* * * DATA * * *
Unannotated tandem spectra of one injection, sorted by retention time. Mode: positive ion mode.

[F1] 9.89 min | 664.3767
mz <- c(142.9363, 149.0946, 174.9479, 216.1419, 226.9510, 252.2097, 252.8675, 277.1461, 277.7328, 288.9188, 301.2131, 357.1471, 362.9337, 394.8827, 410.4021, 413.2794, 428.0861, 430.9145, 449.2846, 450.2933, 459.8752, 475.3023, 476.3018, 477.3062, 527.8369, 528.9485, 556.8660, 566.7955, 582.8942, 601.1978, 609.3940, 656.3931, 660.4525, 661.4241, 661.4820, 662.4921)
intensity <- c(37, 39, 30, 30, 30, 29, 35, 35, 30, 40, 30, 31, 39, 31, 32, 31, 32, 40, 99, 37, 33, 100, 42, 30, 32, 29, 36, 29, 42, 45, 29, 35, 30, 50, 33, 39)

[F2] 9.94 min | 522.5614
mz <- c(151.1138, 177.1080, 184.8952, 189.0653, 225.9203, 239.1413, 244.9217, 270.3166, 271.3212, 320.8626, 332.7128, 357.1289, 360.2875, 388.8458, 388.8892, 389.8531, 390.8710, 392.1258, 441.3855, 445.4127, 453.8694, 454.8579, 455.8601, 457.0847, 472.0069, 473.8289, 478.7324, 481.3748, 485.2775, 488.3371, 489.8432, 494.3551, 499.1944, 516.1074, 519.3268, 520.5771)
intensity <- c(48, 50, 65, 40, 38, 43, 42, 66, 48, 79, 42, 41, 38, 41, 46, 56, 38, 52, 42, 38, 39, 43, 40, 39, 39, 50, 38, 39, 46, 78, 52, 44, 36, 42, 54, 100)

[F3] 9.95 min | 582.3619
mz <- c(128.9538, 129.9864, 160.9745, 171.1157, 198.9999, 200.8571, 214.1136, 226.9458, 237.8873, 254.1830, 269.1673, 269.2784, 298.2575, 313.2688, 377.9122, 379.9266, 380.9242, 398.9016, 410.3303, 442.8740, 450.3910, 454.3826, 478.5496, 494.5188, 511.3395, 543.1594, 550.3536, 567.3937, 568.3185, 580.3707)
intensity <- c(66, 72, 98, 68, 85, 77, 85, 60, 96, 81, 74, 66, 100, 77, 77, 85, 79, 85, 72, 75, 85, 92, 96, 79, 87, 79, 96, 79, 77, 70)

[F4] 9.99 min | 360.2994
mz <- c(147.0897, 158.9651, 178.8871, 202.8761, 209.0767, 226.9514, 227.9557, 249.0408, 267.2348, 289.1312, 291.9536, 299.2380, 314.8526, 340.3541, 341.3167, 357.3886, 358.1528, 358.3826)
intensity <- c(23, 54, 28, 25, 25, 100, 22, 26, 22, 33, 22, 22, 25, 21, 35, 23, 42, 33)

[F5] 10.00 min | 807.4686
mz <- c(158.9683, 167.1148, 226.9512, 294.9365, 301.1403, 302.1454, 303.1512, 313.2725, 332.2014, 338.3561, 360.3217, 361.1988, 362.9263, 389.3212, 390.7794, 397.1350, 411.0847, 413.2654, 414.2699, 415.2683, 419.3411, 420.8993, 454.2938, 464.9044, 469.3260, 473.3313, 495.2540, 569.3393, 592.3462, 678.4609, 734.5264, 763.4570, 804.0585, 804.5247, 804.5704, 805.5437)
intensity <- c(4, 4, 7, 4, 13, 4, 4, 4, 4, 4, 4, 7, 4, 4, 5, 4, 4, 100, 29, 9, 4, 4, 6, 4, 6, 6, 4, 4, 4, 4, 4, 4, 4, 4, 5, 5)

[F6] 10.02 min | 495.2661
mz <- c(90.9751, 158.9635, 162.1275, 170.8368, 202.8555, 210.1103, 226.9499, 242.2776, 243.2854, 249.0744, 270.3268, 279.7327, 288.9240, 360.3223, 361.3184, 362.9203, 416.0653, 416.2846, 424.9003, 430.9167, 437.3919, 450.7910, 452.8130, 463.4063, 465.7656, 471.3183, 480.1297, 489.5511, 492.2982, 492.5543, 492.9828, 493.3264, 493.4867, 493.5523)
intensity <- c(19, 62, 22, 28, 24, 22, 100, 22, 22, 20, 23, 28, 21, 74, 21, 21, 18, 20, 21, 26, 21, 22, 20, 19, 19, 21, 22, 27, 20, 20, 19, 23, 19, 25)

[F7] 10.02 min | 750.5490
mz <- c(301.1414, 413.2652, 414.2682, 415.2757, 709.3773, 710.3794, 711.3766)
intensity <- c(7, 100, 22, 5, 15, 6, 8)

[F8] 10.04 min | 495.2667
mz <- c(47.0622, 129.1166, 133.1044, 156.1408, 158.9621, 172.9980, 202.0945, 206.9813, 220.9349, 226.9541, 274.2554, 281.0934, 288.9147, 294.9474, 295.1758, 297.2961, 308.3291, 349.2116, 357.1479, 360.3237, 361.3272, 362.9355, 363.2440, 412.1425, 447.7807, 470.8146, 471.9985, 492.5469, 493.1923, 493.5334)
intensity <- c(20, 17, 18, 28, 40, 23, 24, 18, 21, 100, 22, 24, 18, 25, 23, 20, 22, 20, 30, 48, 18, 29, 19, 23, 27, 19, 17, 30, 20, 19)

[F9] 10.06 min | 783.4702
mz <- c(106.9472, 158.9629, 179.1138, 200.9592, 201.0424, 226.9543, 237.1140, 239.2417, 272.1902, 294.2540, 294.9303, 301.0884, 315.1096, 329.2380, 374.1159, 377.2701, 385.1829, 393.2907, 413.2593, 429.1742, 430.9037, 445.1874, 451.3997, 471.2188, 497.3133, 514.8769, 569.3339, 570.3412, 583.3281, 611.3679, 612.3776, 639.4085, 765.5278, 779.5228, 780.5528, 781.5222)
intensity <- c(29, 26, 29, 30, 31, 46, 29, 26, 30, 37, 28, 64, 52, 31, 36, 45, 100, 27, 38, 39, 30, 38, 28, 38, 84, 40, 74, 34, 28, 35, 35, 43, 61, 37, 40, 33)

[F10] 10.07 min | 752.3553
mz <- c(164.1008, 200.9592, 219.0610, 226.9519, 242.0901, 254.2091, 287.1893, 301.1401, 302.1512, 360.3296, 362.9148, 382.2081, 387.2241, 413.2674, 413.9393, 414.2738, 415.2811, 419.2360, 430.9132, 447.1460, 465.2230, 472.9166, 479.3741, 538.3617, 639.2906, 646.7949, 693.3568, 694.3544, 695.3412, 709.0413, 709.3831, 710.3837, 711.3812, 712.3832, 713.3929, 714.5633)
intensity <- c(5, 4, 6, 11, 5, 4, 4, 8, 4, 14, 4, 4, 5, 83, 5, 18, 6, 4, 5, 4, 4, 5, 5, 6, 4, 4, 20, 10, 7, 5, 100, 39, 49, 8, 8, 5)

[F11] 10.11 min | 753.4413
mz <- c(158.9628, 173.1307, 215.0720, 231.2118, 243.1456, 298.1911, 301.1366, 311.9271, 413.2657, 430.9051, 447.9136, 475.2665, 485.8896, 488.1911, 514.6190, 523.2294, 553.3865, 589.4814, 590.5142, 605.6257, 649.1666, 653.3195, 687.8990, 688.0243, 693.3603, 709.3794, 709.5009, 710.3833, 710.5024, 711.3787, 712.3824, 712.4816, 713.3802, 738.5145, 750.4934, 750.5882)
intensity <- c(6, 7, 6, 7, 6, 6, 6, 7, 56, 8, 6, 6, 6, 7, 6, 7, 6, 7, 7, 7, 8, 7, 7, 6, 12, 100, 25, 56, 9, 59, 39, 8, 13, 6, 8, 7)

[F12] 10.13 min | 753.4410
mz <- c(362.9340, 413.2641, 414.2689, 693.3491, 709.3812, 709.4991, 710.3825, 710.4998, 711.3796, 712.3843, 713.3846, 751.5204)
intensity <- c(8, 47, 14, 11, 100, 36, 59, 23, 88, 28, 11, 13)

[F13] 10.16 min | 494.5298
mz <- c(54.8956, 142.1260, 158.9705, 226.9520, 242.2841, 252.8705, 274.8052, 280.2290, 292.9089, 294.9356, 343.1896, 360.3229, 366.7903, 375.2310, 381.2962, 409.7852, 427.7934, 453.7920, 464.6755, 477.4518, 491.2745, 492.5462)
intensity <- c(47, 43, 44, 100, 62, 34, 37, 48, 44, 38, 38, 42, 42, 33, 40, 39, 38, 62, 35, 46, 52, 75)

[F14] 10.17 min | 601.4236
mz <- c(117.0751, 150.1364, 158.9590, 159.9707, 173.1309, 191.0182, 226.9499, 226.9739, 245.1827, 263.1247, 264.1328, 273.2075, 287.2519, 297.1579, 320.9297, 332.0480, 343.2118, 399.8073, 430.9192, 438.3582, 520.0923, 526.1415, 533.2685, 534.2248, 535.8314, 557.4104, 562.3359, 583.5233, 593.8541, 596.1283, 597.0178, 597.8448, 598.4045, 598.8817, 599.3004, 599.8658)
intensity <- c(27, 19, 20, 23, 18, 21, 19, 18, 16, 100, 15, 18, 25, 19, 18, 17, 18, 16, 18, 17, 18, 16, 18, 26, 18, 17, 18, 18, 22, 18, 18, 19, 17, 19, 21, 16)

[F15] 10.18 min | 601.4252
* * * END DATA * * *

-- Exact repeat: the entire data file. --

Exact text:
Unannotated tandem spectra of one injection, sorted by retention time. Mode: positive ion mode.

[F1] 9.89 min | 664.3767
mz <- c(142.9363, 149.0946, 174.9479, 216.1419, 226.9510, 252.2097, 252.8675, 277.1461, 277.7328, 288.9188, 301.2131, 357.1471, 362.9337, 394.8827, 410.4021, 413.2794, 428.0861, 430.9145, 449.2846, 450.2933, 459.8752, 475.3023, 476.3018, 477.3062, 527.8369, 528.9485, 556.8660, 566.7955, 582.8942, 601.1978, 609.3940, 656.3931, 660.4525, 661.4241, 661.4820, 662.4921)
intensity <- c(37, 39, 30, 30, 30, 29, 35, 35, 30, 40, 30, 31, 39, 31, 32, 31, 32, 40, 99, 37, 33, 100, 42, 30, 32, 29, 36, 29, 42, 45, 29, 35, 30, 50, 33, 39)

[F2] 9.94 min | 522.5614
mz <- c(151.1138, 177.1080, 184.8952, 189.0653, 225.9203, 239.1413, 244.9217, 270.3166, 271.3212, 320.8626, 332.7128, 357.1289, 360.2875, 388.8458, 388.8892, 389.8531, 390.8710, 392.1258, 441.3855, 445.4127, 453.8694, 454.8579, 455.8601, 457.0847, 472.0069, 473.8289, 478.7324, 481.3748, 485.2775, 488.3371, 489.8432, 494.3551, 499.1944, 516.1074, 519.3268, 520.5771)
intensity <- c(48, 50, 65, 40, 38, 43, 42, 66, 48, 79, 42, 41, 38, 41, 46, 56, 38, 52, 42, 38, 39, 43, 40, 39, 39, 50, 38, 39, 46, 78, 52, 44, 36, 42, 54, 100)

[F3] 9.95 min | 582.3619
mz <- c(128.9538, 129.9864, 160.9745, 171.1157, 198.9999, 200.8571, 214.1136, 226.9458, 237.8873, 254.1830, 269.1673, 269.2784, 298.2575, 313.2688, 377.9122, 379.9266, 380.9242, 398.9016, 410.3303, 442.8740, 450.3910, 454.3826, 478.5496, 494.5188, 511.3395, 543.1594, 550.3536, 567.3937, 568.3185, 580.3707)
intensity <- c(66, 72, 98, 68, 85, 77, 85, 60, 96, 81, 74, 66, 100, 77, 77, 85, 79, 85, 72, 75, 85, 92, 96, 79, 87, 79, 96, 79, 77, 70)

[F4] 9.99 min | 360.2994
mz <- c(147.0897, 158.9651, 178.8871, 202.8761, 209.0767, 226.9514, 227.9557, 249.0408, 267.2348, 289.1312, 291.9536, 299.2380, 314.8526, 340.3541, 341.3167, 357.3886, 358.1528, 358.3826)
intensity <- c(23, 54, 28, 25, 25, 100, 22, 26, 22, 33, 22, 22, 25, 21, 35, 23, 42, 33)

[F5] 10.00 min | 807.4686
mz <- c(158.9683, 167.1148, 226.9512, 294.9365, 301.1403, 302.1454, 303.1512, 313.2725, 332.2014, 338.3561, 360.3217, 361.1988, 362.9263, 389.3212, 390.7794, 397.1350, 411.0847, 413.2654, 414.2699, 415.2683, 419.3411, 420.8993, 454.2938, 464.9044, 469.3260, 473.3313, 495.2540, 569.3393, 592.3462, 678.4609, 734.5264, 763.4570, 804.0585, 804.5247, 804.5704, 805.5437)
intensity <- c(4, 4, 7, 4, 13, 4, 4, 4, 4, 4, 4, 7, 4, 4, 5, 4, 4, 100, 29, 9, 4, 4, 6, 4, 6, 6, 4, 4, 4, 4, 4, 4, 4, 4, 5, 5)

[F6] 10.02 min | 495.2661
mz <- c(90.9751, 158.9635, 162.1275, 170.8368, 202.8555, 210.1103, 226.9499, 242.2776, 243.2854, 249.0744, 270.3268, 279.7327, 288.9240, 360.3223, 361.3184, 362.9203, 416.0653, 416.2846, 424.9003, 430.9167, 437.3919, 450.7910, 452.8130, 463.4063, 465.7656, 471.3183, 480.1297, 489.5511, 492.2982, 492.5543, 492.9828, 493.3264, 493.4867, 493.5523)
intensity <- c(19, 62, 22, 28, 24, 22, 100, 22, 22, 20, 23, 28, 21, 74, 21, 21, 18, 20, 21, 26, 21, 22, 20, 19, 19, 21, 22, 27, 20, 20, 19, 23, 19, 25)

[F7] 10.02 min | 750.5490
mz <- c(301.1414, 413.2652, 414.2682, 415.2757, 709.3773, 710.3794, 711.3766)
intensity <- c(7, 100, 22, 5, 15, 6, 8)

[F8] 10.04 min | 495.2667
mz <- c(47.0622, 129.1166, 133.1044, 156.1408, 158.9621, 172.9980, 202.0945, 206.9813, 220.9349, 226.9541, 274.2554, 281.0934, 288.9147, 294.9474, 295.1758, 297.2961, 308.3291, 349.2116, 357.1479, 360.3237, 361.3272, 362.9355, 363.2440, 412.1425, 447.7807, 470.8146, 471.9985, 492.5469, 493.1923, 493.5334)
intensity <- c(20, 17, 18, 28, 40, 23, 24, 18, 21, 100, 22, 24, 18, 25, 23, 20, 22, 20, 30, 48, 18, 29, 19, 23, 27, 19, 17, 30, 20, 19)

[F9] 10.06 min | 783.4702
mz <- c(106.9472, 158.9629, 179.1138, 200.9592, 201.0424, 226.9543, 237.1140, 239.2417, 272.1902, 294.2540, 294.9303, 301.0884, 315.1096, 329.2380, 374.1159, 377.2701, 385.1829, 393.2907, 413.2593, 429.1742, 430.9037, 445.1874, 451.3997, 471.2188, 497.3133, 514.8769, 569.3339, 570.3412, 583.3281, 611.3679, 612.3776, 639.4085, 765.5278, 779.5228, 780.5528, 781.5222)
intensity <- c(29, 26, 29, 30, 31, 46, 29, 26, 30, 37, 28, 64, 52, 31, 36, 45, 100, 27, 38, 39, 30, 38, 28, 38, 84, 40, 74, 34, 28, 35, 35, 43, 61, 37, 40, 33)

[F10] 10.07 min | 752.3553
mz <- c(164.1008, 200.9592, 219.0610, 226.9519, 242.0901, 254.2091, 287.1893, 301.1401, 302.1512, 360.3296, 362.9148, 382.2081, 387.2241, 413.2674, 413.9393, 414.2738, 415.2811, 419.2360, 430.9132, 447.1460, 465.2230, 472.9166, 479.3741, 538.3617, 639.2906, 646.7949, 693.3568, 694.3544, 695.3412, 709.0413, 709.3831, 710.3837, 711.3812, 712.3832, 713.3929, 714.5633)
intensity <- c(5, 4, 6, 11, 5, 4, 4, 8, 4, 14, 4, 4, 5, 83, 5, 18, 6, 4, 5, 4, 4, 5, 5, 6, 4, 4, 20, 10, 7, 5, 100, 39, 49, 8, 8, 5)

[F11] 10.11 min | 753.4413
mz <- c(158.9628, 173.1307, 215.0720, 231.2118, 243.1456, 298.1911, 301.1366, 311.9271, 413.2657, 430.9051, 447.9136, 475.2665, 485.8896, 488.1911, 514.6190, 523.2294, 553.3865, 589.4814, 590.5142, 605.6257, 649.1666, 653.3195, 687.8990, 688.0243, 693.3603, 709.3794, 709.5009, 710.3833, 710.5024, 711.3787, 712.3824, 712.4816, 713.3802, 738.5145, 750.4934, 750.5882)
intensity <- c(6, 7, 6, 7, 6, 6, 6, 7, 56, 8, 6, 6, 6, 7, 6, 7, 6, 7, 7, 7, 8, 7, 7, 6, 12, 100, 25, 56, 9, 59, 39, 8, 13, 6, 8, 7)

[F12] 10.13 min | 753.4410
mz <- c(362.9340, 413.2641, 414.2689, 693.3491, 709.3812, 709.4991, 710.3825, 710.4998, 711.3796, 712.3843, 713.3846, 751.5204)
intensity <- c(8, 47, 14, 11, 100, 36, 59, 23, 88, 28, 11, 13)

[F13] 10.16 min | 494.5298
mz <- c(54.8956, 142.1260, 158.9705, 226.9520, 242.2841, 252.8705, 274.8052, 280.2290, 292.9089, 294.9356, 343.1896, 360.3229, 366.7903, 375.2310, 381.2962, 409.7852, 427.7934, 453.7920, 464.6755, 477.4518, 491.2745, 492.5462)
intensity <- c(47, 43, 44, 100, 62, 34, 37, 48, 44, 38, 38, 42, 42, 33, 40, 39, 38, 62, 35, 46, 52, 75)

[F14] 10.17 min | 601.4236
mz <- c(117.0751, 150.1364, 158.9590, 159.9707, 173.1309, 191.0182, 226.9499, 226.9739, 245.1827, 263.1247, 264.1328, 273.2075, 287.2519, 297.1579, 320.9297, 332.0480, 343.2118, 399.8073, 430.9192, 438.3582, 520.0923, 526.1415, 533.2685, 534.2248, 535.8314, 557.4104, 562.3359, 583.5233, 593.8541, 596.1283, 597.0178, 597.8448, 598.4045, 598.8817, 599.3004, 599.8658)
intensity <- c(27, 19, 20, 23, 18, 21, 19, 18, 16, 100, 15, 18, 25, 19, 18, 17, 18, 16, 18, 17, 18, 16, 18, 26, 18, 17, 18, 18, 22, 18, 18, 19, 17, 19, 21, 16)

[F15] 10.18 min | 601.4252